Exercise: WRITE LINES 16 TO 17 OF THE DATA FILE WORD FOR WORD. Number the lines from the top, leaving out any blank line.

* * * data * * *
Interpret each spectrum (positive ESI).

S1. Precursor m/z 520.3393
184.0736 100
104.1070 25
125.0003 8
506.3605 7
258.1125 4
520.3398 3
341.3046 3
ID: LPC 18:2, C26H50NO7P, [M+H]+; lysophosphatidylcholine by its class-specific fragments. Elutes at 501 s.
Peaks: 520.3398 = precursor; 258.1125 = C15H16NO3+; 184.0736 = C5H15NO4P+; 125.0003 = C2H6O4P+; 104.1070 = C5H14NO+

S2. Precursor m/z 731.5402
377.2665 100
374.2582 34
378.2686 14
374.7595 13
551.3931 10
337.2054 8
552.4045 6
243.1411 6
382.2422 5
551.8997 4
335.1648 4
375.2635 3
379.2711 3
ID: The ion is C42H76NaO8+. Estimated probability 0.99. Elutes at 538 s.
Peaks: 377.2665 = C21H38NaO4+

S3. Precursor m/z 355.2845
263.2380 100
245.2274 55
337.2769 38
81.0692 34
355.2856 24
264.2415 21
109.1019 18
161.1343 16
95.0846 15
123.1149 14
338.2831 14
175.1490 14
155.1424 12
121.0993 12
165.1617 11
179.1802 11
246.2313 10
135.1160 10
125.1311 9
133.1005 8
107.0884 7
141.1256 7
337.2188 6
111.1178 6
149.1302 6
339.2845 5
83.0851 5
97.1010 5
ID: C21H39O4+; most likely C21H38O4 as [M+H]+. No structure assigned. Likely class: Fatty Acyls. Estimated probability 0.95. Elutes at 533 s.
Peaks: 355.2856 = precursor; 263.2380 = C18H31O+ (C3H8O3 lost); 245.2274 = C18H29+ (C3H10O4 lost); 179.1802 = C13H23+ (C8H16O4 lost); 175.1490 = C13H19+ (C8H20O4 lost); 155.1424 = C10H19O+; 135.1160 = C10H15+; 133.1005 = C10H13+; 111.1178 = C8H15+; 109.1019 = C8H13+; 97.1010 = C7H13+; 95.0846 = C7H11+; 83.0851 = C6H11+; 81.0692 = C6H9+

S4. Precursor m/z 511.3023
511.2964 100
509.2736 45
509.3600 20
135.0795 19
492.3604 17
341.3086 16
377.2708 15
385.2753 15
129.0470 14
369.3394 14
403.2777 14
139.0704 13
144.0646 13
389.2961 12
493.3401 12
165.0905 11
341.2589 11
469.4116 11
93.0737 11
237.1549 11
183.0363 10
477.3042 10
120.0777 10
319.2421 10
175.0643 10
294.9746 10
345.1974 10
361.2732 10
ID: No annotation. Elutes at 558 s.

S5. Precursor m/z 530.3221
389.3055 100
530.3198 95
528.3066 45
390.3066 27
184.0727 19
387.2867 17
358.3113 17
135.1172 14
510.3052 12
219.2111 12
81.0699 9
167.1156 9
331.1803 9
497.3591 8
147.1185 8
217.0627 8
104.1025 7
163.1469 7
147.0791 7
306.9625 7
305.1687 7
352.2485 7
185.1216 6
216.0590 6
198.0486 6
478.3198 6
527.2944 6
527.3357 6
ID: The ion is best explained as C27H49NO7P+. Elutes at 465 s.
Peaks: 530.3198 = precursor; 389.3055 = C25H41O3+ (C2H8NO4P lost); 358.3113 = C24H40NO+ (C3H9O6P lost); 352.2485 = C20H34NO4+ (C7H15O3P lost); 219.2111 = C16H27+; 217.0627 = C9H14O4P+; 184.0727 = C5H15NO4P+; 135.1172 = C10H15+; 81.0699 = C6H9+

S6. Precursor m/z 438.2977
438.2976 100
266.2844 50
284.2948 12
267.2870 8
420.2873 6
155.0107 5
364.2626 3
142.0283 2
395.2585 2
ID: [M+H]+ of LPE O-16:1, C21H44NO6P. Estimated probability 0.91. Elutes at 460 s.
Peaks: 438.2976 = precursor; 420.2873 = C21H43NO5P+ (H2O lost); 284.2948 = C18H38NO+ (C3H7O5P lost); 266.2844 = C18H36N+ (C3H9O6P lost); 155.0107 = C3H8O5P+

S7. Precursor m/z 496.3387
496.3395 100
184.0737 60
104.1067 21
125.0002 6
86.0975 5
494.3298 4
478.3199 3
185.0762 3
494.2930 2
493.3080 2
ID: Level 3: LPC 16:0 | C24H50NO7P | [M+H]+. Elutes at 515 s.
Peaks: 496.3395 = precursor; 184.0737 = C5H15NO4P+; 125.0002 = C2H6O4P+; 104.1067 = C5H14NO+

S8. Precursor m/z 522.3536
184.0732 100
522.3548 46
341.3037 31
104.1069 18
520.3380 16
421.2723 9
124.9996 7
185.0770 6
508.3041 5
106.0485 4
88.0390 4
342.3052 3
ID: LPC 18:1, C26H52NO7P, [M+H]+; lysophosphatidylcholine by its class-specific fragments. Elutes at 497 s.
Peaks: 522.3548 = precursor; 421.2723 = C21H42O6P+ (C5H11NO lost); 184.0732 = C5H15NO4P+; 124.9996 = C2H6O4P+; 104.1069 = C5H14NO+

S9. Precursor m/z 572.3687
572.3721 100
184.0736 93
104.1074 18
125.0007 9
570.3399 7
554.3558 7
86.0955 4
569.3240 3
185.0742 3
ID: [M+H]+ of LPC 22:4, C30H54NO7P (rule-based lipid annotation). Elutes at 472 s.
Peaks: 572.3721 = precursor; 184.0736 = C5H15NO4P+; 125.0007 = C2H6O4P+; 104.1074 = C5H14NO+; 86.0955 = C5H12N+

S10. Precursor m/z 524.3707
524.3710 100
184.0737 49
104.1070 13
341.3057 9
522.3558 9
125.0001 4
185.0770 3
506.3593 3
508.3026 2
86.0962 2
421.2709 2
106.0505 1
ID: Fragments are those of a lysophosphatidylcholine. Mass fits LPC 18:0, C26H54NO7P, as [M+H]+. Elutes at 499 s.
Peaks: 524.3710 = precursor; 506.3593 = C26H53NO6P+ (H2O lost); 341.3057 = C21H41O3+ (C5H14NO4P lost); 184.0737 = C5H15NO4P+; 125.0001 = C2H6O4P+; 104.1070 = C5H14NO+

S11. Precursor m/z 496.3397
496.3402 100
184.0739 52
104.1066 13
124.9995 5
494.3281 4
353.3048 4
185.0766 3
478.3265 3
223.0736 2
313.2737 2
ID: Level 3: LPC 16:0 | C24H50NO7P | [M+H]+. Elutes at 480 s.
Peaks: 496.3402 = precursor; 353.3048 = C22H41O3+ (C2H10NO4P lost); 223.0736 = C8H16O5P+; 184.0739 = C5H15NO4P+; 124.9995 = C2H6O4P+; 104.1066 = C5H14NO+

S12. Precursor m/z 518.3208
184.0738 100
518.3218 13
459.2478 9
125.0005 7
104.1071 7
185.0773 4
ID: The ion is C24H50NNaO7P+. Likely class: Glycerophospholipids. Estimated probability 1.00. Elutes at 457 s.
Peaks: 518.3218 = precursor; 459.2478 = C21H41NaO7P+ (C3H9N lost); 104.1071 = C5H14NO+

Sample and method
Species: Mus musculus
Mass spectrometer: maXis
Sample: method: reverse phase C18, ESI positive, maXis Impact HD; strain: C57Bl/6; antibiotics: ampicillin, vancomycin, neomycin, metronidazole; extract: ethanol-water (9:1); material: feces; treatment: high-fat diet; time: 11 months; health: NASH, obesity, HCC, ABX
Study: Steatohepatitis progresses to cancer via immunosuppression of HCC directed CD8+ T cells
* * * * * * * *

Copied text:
374.7595 13
551.3931 10